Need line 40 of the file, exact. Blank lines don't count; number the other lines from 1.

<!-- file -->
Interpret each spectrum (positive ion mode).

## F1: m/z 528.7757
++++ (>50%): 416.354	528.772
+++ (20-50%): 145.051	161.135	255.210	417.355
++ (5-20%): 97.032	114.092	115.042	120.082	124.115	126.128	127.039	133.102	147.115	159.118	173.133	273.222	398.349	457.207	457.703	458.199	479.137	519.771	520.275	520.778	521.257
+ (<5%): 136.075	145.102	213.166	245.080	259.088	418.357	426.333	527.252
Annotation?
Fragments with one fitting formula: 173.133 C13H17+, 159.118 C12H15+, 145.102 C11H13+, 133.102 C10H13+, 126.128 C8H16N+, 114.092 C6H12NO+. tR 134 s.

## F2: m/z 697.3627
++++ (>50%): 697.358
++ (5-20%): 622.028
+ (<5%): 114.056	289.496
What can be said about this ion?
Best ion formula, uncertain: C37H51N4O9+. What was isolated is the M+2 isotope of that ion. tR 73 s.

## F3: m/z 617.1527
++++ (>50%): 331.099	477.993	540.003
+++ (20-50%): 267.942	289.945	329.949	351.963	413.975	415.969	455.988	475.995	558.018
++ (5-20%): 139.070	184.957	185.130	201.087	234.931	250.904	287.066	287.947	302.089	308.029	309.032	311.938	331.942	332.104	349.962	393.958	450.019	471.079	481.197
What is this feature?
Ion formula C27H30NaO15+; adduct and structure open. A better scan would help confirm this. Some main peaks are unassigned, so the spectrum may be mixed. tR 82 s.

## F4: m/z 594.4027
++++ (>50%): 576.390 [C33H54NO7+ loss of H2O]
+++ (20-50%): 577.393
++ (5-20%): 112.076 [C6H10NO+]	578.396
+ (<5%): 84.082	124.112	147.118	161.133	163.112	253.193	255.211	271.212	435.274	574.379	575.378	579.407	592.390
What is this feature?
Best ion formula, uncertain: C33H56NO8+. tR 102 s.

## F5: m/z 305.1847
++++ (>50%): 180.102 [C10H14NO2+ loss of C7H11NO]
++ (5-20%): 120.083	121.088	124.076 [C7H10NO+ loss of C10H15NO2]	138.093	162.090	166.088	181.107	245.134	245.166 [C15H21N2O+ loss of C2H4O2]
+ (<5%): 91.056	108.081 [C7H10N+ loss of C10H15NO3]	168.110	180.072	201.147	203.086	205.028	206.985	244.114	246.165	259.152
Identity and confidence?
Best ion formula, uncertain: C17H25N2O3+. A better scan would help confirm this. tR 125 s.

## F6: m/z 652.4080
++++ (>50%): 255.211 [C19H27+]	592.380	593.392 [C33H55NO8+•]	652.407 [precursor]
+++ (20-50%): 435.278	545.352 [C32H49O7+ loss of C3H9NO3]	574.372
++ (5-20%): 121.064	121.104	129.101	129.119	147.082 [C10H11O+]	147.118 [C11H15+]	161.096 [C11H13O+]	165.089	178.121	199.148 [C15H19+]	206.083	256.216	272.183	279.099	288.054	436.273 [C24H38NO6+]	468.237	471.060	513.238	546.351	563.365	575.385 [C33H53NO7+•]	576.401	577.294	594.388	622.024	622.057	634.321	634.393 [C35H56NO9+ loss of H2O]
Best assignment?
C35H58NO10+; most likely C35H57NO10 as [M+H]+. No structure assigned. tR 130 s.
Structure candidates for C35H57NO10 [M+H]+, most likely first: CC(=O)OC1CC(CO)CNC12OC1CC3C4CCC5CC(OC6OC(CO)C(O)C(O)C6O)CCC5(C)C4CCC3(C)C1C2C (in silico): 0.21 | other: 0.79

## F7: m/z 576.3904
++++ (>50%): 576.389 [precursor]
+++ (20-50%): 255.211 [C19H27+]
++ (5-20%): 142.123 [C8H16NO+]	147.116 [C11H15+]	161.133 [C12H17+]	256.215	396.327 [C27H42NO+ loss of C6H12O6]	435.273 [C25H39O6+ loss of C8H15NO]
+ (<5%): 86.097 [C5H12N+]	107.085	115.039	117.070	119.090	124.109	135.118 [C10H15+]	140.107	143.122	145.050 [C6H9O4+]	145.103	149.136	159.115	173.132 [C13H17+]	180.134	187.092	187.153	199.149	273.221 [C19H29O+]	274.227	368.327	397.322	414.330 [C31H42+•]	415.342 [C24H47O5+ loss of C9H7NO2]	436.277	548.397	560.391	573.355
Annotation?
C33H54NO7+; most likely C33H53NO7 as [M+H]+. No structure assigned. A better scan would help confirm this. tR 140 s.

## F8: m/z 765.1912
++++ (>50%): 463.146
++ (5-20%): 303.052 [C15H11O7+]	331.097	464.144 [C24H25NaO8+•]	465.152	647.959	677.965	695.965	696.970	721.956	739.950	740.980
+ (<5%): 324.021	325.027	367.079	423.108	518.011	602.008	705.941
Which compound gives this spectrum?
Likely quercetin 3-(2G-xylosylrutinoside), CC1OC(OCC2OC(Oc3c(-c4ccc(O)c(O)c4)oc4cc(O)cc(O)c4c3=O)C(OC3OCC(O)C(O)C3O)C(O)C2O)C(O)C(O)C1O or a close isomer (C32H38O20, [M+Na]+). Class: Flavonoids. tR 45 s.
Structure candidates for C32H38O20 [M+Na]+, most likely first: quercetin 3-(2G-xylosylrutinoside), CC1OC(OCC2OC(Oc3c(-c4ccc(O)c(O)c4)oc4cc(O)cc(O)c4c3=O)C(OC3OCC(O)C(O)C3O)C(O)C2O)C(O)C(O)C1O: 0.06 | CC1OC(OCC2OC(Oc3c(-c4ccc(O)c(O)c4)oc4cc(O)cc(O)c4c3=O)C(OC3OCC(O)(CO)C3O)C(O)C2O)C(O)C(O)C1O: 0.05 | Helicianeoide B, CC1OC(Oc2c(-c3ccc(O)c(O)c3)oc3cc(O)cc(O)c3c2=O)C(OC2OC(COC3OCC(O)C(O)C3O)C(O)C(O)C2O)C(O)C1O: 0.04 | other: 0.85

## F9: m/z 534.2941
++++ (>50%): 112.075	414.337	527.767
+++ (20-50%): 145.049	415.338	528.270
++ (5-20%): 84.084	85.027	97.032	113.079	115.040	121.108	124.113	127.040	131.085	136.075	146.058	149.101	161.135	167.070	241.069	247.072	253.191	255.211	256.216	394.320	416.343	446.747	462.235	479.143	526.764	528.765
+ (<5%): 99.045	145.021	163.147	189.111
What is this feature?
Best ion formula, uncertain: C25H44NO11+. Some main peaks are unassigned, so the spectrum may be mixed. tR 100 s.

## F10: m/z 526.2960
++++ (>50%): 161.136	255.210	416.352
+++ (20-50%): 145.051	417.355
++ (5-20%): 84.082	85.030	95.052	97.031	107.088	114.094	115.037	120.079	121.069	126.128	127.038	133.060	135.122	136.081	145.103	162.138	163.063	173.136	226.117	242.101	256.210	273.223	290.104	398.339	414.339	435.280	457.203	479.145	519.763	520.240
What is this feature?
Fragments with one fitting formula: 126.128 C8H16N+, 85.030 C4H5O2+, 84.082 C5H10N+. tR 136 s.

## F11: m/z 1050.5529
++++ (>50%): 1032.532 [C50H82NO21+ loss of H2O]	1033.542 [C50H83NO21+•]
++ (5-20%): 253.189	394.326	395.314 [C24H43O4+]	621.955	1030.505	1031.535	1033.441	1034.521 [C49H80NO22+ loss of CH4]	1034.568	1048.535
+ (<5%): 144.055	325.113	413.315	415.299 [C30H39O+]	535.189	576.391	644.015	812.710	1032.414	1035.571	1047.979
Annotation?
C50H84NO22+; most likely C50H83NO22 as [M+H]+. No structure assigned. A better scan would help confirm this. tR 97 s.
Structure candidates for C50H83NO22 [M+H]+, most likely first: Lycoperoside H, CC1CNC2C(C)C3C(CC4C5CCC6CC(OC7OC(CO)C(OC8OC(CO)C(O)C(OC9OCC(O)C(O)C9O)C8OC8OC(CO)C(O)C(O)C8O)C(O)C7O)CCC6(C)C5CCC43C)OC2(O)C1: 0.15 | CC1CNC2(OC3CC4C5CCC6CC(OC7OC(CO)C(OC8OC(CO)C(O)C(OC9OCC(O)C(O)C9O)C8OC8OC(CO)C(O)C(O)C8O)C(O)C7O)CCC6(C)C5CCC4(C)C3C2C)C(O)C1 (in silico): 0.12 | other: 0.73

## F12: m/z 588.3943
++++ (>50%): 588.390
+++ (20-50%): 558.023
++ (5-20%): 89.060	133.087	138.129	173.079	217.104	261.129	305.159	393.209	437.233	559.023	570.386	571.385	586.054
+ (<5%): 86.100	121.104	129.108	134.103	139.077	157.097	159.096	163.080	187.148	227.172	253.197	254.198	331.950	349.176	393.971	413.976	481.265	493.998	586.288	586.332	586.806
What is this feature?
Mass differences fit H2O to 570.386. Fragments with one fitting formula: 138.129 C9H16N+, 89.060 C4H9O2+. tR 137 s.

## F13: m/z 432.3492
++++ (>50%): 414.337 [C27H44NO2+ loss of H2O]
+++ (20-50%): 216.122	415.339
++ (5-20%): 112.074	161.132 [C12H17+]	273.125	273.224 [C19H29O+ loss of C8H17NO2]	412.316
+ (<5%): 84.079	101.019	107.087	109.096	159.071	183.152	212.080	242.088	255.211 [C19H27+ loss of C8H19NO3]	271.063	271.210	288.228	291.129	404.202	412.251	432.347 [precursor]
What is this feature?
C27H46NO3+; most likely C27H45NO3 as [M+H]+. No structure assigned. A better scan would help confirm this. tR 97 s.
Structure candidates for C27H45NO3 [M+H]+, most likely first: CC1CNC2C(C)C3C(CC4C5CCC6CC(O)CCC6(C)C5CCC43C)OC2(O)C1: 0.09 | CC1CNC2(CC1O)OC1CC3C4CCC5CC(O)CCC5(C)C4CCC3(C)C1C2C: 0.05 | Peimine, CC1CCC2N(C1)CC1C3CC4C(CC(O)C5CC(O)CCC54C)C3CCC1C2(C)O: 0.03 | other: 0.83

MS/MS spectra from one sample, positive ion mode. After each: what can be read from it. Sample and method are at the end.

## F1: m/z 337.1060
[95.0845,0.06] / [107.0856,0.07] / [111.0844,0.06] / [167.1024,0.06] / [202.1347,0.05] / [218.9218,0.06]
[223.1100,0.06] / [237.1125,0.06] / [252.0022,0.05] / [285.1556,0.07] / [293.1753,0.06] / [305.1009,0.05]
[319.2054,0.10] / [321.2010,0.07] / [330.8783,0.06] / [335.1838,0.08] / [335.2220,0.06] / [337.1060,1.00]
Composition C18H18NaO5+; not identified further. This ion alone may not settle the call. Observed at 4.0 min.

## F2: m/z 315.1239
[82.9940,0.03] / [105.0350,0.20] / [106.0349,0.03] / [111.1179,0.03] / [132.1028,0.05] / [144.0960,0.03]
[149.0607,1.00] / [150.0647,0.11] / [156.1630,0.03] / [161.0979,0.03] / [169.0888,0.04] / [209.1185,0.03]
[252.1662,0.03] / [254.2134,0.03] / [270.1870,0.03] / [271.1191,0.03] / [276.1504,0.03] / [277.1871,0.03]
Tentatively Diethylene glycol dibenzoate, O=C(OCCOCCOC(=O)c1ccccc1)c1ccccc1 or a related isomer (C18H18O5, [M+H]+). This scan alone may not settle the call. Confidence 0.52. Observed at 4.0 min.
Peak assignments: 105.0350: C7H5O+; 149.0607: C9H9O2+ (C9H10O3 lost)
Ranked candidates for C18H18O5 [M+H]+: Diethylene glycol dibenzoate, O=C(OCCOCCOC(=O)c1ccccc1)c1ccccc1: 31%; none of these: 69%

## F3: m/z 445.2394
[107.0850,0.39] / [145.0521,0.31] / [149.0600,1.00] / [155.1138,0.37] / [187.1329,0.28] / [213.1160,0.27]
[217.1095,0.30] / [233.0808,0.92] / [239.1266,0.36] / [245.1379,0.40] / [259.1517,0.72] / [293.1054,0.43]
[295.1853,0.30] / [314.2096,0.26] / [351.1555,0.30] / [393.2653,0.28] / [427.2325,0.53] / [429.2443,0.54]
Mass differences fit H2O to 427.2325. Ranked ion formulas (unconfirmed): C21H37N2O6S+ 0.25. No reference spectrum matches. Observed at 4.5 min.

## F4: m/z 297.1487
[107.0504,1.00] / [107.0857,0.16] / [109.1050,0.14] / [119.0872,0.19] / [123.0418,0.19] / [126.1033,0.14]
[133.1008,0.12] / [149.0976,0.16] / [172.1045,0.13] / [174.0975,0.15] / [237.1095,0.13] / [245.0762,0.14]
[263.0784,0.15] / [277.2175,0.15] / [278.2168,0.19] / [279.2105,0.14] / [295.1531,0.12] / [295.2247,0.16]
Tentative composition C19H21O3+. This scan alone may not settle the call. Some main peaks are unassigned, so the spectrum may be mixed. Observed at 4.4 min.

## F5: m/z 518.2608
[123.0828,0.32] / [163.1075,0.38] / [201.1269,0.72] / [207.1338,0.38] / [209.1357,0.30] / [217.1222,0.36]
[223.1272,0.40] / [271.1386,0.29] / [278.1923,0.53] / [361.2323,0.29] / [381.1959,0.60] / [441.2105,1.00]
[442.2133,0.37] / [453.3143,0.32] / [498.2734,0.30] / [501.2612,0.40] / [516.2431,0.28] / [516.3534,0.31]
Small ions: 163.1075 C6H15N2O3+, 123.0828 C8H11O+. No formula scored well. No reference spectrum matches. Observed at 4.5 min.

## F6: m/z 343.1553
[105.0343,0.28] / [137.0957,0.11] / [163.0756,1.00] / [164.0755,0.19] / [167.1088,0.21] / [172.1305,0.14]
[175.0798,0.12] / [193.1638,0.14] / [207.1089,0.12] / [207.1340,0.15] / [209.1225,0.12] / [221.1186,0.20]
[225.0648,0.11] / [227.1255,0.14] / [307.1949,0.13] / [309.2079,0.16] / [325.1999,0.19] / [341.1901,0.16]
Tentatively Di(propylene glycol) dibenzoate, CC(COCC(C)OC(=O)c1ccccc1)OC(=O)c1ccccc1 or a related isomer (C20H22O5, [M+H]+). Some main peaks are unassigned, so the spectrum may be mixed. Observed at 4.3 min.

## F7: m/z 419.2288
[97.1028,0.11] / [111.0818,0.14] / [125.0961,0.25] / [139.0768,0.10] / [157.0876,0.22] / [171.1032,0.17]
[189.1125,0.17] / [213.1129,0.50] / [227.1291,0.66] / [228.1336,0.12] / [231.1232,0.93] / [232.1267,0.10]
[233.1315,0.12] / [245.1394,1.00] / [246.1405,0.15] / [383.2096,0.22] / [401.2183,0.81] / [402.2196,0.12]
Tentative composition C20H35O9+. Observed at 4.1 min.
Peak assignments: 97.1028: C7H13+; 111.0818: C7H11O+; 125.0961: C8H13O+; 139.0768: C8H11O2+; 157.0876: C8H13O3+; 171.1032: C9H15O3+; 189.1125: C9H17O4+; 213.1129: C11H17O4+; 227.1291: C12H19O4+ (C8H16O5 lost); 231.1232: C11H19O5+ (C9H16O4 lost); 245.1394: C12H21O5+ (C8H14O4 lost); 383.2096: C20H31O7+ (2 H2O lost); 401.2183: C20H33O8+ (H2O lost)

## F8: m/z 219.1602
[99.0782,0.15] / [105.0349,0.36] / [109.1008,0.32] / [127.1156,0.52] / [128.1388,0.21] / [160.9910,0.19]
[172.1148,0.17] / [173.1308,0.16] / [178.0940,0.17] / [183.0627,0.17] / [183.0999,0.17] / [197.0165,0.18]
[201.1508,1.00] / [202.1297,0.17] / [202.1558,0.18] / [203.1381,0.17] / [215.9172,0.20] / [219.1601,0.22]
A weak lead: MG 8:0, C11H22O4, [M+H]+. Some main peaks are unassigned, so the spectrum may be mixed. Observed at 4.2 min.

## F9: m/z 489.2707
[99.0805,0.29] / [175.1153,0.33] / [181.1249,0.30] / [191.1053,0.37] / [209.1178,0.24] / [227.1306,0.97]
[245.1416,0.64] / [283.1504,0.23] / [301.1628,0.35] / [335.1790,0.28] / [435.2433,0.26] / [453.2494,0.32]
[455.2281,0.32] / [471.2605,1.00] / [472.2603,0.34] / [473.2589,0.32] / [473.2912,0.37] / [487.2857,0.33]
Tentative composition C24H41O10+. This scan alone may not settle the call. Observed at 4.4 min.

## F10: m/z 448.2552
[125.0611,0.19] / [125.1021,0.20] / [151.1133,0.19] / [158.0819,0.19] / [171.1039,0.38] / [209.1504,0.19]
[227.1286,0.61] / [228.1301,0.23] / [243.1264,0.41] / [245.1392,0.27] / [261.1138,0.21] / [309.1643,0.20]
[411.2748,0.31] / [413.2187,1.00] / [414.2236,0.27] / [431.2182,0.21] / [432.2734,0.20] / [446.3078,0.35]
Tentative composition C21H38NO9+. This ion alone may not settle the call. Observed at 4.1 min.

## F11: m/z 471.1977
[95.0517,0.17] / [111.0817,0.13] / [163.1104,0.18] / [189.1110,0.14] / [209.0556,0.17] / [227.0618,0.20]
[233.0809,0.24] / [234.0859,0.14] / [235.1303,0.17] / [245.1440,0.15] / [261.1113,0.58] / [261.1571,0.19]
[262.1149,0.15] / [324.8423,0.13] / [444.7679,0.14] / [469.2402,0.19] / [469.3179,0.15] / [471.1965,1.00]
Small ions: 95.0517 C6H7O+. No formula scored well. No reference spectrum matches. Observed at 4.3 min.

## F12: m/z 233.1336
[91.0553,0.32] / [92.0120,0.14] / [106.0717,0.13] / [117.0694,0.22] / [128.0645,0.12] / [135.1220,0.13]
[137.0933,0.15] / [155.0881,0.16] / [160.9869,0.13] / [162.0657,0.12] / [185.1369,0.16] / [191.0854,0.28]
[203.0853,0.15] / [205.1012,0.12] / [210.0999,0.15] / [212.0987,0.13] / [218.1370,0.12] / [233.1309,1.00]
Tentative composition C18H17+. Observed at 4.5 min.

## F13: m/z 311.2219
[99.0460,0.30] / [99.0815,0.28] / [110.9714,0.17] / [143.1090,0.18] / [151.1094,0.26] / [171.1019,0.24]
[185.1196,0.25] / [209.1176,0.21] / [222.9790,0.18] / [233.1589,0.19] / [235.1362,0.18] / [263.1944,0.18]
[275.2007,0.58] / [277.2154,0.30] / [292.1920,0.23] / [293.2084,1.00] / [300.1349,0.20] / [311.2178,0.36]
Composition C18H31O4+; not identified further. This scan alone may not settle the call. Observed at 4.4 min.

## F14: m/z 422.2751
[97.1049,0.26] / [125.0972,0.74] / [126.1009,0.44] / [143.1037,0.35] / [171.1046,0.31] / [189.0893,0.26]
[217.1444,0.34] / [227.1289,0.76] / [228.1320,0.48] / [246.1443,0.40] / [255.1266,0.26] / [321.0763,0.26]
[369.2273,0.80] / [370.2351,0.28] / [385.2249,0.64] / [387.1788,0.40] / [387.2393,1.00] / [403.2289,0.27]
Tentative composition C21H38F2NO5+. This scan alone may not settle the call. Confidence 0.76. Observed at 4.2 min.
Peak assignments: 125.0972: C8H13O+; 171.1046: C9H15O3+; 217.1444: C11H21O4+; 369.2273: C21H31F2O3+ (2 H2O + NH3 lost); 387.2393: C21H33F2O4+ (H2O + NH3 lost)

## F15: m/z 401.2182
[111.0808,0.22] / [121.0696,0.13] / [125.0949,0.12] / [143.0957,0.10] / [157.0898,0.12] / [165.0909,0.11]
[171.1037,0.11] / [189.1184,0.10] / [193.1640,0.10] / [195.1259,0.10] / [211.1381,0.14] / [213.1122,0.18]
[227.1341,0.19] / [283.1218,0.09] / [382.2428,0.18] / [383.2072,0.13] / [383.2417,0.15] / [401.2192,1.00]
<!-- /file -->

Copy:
Structure candidates for C35H57NO10 [M+H]+, most likely first: CC(=O)OC1CC(CO)CNC12OC1CC3C4CCC5CC(OC6OC(CO)C(O)C(O)C6O)CCC5(C)C4CCC3(C)C1C2C (in silico): 0.21 | other: 0.79